• 2007 Pearson Education Inc., publishing as Pearson Addison-Wesley

    When can eclipses Lunar eclipses

    can occur only at full moon when the earth is between the sun and moon.

    Lunar eclipses can be penumbral, partial, or total.

    https://www.youtube.com/watch?v=LHD4Pk0D8_g

  • much longer exposure

  • Animation_September_28_2015_lunar_eclipse_appearance.gif

    http://en.es-static.us/upl/2015/09/Animation_September_28_2015_lunar_eclipse_appearance.gif

  • 2007 Pearson Education Inc., publishing as Pearson Addison-Wesley

    When can eclipses occur? Solar eclipses can occur

    only at new moon when the moon is between the earth and the sun.

    Solar eclipses can be partial, total, or annular.

    It is a coincidence that the angular size of the sun and moon are approximately equal.

    https://eclipse2017.nasa.gov/total-solar-eclipse-animation

  • Shadow of the Moon on the Earth as seen from space (near Earth orbit)

  • 2007 Pearson Education Inc., publishing as Pearson Addison-Wesley

    Why dont we have an eclipse at every new and full moon? The Moons orbit is tilted 5 to ecliptic plane. So we have about two eclipse seasons each year, with a

    lunar eclipse at new moon and solar eclipse at full moon.

  • 2007 Pearson Education Inc., publishing as Pearson Addison-Wesley

    Summary: Two conditions must be met to have an eclipse:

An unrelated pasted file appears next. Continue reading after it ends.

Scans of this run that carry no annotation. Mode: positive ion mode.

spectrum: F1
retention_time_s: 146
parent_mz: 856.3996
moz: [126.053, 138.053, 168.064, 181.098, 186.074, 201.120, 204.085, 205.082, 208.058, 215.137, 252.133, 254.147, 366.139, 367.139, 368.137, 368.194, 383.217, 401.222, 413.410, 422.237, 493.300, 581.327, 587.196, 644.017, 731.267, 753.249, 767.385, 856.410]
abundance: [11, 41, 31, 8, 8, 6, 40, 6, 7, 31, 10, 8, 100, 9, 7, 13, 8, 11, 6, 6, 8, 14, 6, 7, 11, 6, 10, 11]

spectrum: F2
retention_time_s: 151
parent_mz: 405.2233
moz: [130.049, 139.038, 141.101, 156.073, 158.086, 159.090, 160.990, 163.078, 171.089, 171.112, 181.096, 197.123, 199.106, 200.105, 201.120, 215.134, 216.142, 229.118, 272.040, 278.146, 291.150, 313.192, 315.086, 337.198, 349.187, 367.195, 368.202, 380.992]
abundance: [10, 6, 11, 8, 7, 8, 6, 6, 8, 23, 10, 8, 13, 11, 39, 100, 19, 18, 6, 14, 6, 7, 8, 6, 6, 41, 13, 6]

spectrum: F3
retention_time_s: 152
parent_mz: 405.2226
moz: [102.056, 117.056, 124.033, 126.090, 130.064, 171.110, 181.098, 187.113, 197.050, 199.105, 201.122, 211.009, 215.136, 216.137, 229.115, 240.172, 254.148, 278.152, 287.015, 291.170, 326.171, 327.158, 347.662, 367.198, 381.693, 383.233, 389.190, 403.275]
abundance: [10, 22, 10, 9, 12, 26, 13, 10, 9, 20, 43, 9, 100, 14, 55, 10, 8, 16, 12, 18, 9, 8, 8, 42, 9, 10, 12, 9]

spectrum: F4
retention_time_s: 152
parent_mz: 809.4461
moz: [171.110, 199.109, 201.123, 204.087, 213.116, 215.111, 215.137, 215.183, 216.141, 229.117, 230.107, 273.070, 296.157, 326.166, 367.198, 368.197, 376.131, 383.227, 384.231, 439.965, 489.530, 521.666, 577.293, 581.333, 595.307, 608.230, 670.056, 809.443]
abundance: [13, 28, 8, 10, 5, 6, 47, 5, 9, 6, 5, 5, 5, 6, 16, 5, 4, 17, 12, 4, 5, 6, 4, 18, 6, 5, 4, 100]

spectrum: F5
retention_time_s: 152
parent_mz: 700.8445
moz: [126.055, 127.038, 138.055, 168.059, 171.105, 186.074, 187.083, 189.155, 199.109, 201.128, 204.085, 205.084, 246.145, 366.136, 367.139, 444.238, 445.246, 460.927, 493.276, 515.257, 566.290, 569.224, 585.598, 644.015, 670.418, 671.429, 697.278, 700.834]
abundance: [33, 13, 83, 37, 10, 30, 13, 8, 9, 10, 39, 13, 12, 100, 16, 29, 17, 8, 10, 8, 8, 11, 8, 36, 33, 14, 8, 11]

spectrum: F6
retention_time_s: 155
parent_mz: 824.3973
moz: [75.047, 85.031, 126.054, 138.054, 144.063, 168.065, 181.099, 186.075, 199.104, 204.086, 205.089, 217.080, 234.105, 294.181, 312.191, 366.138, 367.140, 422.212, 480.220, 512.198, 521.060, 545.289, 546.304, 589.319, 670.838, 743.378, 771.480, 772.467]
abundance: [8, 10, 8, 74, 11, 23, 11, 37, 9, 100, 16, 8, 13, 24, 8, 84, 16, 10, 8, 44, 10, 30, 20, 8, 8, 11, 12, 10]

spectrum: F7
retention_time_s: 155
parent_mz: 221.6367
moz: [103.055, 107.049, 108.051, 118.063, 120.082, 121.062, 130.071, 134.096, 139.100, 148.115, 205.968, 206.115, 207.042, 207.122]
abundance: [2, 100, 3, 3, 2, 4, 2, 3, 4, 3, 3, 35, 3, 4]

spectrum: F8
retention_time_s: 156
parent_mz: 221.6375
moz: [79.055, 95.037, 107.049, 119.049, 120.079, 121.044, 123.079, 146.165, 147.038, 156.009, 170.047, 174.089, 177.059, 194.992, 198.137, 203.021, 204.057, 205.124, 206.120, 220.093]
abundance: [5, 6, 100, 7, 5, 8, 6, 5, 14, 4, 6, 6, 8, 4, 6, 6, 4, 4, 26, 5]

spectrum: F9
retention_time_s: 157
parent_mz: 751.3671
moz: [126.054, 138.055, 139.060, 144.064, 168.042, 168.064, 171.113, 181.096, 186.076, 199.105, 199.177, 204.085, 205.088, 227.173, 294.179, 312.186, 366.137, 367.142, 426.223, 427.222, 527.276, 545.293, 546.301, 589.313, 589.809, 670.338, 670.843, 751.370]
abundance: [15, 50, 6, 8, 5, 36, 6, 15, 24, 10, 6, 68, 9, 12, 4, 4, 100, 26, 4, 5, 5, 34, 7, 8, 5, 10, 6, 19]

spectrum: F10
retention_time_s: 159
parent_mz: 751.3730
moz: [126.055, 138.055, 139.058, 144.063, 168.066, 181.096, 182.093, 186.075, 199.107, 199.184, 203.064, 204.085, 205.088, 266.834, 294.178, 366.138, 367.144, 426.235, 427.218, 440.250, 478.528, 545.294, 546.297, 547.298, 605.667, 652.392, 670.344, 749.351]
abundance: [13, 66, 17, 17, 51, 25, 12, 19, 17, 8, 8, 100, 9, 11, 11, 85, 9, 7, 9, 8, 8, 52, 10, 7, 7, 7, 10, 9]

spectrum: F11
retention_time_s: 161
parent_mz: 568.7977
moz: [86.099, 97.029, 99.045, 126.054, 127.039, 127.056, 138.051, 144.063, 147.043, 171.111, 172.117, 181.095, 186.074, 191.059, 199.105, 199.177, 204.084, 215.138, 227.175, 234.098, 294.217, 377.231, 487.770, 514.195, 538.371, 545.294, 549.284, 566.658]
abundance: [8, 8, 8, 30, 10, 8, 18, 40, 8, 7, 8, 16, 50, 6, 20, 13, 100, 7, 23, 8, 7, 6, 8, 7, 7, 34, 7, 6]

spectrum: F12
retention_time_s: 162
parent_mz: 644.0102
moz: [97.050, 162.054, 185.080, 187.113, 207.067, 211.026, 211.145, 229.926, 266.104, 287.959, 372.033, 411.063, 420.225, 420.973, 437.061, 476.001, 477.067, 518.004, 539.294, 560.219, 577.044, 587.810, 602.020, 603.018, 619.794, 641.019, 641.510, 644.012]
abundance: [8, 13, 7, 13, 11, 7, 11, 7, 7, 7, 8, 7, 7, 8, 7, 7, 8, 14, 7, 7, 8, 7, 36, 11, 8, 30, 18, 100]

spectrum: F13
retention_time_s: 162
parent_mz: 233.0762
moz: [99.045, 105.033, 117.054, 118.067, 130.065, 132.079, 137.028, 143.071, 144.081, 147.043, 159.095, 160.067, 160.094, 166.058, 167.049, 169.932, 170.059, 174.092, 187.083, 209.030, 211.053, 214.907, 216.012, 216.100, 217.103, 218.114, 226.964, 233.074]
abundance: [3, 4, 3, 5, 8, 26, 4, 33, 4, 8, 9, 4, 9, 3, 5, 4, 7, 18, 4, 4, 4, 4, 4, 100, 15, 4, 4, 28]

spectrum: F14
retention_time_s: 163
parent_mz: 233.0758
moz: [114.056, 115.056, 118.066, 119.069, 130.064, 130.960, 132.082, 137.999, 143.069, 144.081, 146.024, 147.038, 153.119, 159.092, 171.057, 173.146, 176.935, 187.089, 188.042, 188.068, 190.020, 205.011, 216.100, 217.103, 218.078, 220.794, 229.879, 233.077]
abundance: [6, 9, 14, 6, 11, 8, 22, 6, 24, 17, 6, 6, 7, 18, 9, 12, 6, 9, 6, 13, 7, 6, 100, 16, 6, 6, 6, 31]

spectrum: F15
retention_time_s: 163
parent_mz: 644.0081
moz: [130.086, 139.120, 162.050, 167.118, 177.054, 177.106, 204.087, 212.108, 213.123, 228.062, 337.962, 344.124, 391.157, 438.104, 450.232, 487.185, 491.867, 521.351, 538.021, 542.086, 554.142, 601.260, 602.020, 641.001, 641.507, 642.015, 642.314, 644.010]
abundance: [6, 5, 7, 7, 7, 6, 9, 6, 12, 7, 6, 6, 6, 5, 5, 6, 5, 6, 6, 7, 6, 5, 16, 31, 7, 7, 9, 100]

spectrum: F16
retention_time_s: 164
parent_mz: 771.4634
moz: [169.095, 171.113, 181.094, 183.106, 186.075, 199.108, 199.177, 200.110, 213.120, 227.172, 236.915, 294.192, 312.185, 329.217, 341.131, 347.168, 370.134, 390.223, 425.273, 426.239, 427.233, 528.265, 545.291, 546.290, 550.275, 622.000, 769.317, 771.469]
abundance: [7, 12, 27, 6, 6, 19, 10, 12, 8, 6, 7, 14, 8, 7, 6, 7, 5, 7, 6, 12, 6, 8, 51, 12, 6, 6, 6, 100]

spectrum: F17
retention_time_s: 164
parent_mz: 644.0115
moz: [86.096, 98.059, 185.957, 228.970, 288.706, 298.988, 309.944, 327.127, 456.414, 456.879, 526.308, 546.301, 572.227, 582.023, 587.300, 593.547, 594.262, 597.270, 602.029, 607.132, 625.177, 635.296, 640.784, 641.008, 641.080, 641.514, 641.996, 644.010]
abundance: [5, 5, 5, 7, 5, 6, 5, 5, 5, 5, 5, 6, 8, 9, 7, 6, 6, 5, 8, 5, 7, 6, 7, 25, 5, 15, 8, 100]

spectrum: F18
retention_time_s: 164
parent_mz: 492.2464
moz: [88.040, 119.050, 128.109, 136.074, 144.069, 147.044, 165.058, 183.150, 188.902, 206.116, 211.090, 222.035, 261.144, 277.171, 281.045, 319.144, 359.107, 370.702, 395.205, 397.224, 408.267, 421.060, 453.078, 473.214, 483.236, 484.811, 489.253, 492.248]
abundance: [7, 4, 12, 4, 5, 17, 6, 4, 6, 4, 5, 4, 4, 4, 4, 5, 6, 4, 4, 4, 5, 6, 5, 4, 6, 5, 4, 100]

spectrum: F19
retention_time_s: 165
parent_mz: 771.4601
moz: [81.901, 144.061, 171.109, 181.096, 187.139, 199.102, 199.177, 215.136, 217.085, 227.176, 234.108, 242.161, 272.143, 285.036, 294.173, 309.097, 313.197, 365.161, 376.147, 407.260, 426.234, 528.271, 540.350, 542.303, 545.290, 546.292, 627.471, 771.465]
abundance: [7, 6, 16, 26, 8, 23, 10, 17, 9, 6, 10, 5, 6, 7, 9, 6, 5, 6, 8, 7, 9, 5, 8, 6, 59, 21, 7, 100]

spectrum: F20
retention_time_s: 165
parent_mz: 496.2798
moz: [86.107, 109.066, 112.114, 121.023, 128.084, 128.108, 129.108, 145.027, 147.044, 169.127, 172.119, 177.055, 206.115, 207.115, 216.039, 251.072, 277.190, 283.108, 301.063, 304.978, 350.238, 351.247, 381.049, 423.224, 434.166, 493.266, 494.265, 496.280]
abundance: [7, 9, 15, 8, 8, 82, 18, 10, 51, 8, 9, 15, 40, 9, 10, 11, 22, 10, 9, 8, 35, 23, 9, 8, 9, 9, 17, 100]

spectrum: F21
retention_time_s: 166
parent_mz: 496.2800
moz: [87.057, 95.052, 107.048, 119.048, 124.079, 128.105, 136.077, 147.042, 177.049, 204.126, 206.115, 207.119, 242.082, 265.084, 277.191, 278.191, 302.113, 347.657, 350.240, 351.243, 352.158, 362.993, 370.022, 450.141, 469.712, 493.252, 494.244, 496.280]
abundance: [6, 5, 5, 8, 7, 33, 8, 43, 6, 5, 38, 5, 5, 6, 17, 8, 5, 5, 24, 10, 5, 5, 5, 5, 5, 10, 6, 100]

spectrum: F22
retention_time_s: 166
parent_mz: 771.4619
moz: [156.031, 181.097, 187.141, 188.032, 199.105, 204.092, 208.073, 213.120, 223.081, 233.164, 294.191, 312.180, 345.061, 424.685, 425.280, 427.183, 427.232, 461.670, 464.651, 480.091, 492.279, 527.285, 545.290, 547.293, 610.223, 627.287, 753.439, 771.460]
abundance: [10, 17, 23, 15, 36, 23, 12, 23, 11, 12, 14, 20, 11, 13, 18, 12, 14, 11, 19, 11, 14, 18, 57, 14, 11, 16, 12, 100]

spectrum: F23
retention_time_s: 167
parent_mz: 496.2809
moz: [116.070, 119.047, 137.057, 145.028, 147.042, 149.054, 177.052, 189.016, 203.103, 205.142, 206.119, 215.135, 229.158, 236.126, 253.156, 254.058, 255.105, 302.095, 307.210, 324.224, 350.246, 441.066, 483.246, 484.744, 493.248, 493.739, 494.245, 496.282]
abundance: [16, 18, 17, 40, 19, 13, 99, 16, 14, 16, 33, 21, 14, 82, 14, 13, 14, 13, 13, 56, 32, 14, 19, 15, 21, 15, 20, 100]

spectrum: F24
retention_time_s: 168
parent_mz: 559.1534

1. It must be a full moon (for a lunar eclipse) or a new moon (for a solar eclipse).

    AND2. The Moon must be at or near one of the two points

    in its orbit where it crosses the ecliptic plane (its nodes).

  • 2007 Pearson Education Inc., publishing as Pearson Addison-Wesley

    Predicting Eclipses Solar eclipses recur with the 18 year, 11 1/3

    day saros cycle, but type (e.g., partial, total) and location may vary.

    Just happened: Aug 21, 2017 a few hundred miles south of ClevelandNext up: April 8, 2024 a few right through Cleveland!

  • 2007 Pearson Education Inc., publishing as Pearson Addison-Wesley

    Astronomical observations were important to ancient societies

    In keeping track of time and seasons for practical purposes, including agriculture for religious and ceremonial purposes

    In aiding navigation

  • 2007 Pearson Education Inc., publishing as Pearson Addison-Wesley

    Ancient people of central Africa (6500 B.C.) could predict seasons from the orientation of the crescent moon.

  • 2007 Pearson Education Inc., publishing as Pearson Addison-Wesley

    Ancient achievements Daily timekeeping Tracking the seasons and calendar Monitoring lunar cycles Monitoring planets and stars Predicting eclipses Discovered precession And more

    Aztec calendar

  • 2007 Pearson Education Inc., publishing as Pearson Addison-Wesley

    Egyptian obelisk: Shadows tell time of day.

  • 2007 Pearson Education Inc., publishing as Pearson Addison-Wesley

    England: Stonehenge (completed around 1550 B.C.)

  • 2007 Pearson Education Inc., publishing as Pearson Addison-Wesley

    25

    Stonehenge

  • 2007 Pearson Education Inc., publishing as Pearson Addison-Wesley

    Scotland: 4,000-year-old stone circle; Moon rises as shown here every 18.6 years.

  • Antikythera mechanism (c. 90 BC)

  • Antikythera mechanism (c. 90 BC)

    (improved eclipsewith location info)

    (improved lunar cycle) (months/year)

    The Ancients had developed a sophisticated and detailed

    empirical knowledge of the motions of the sky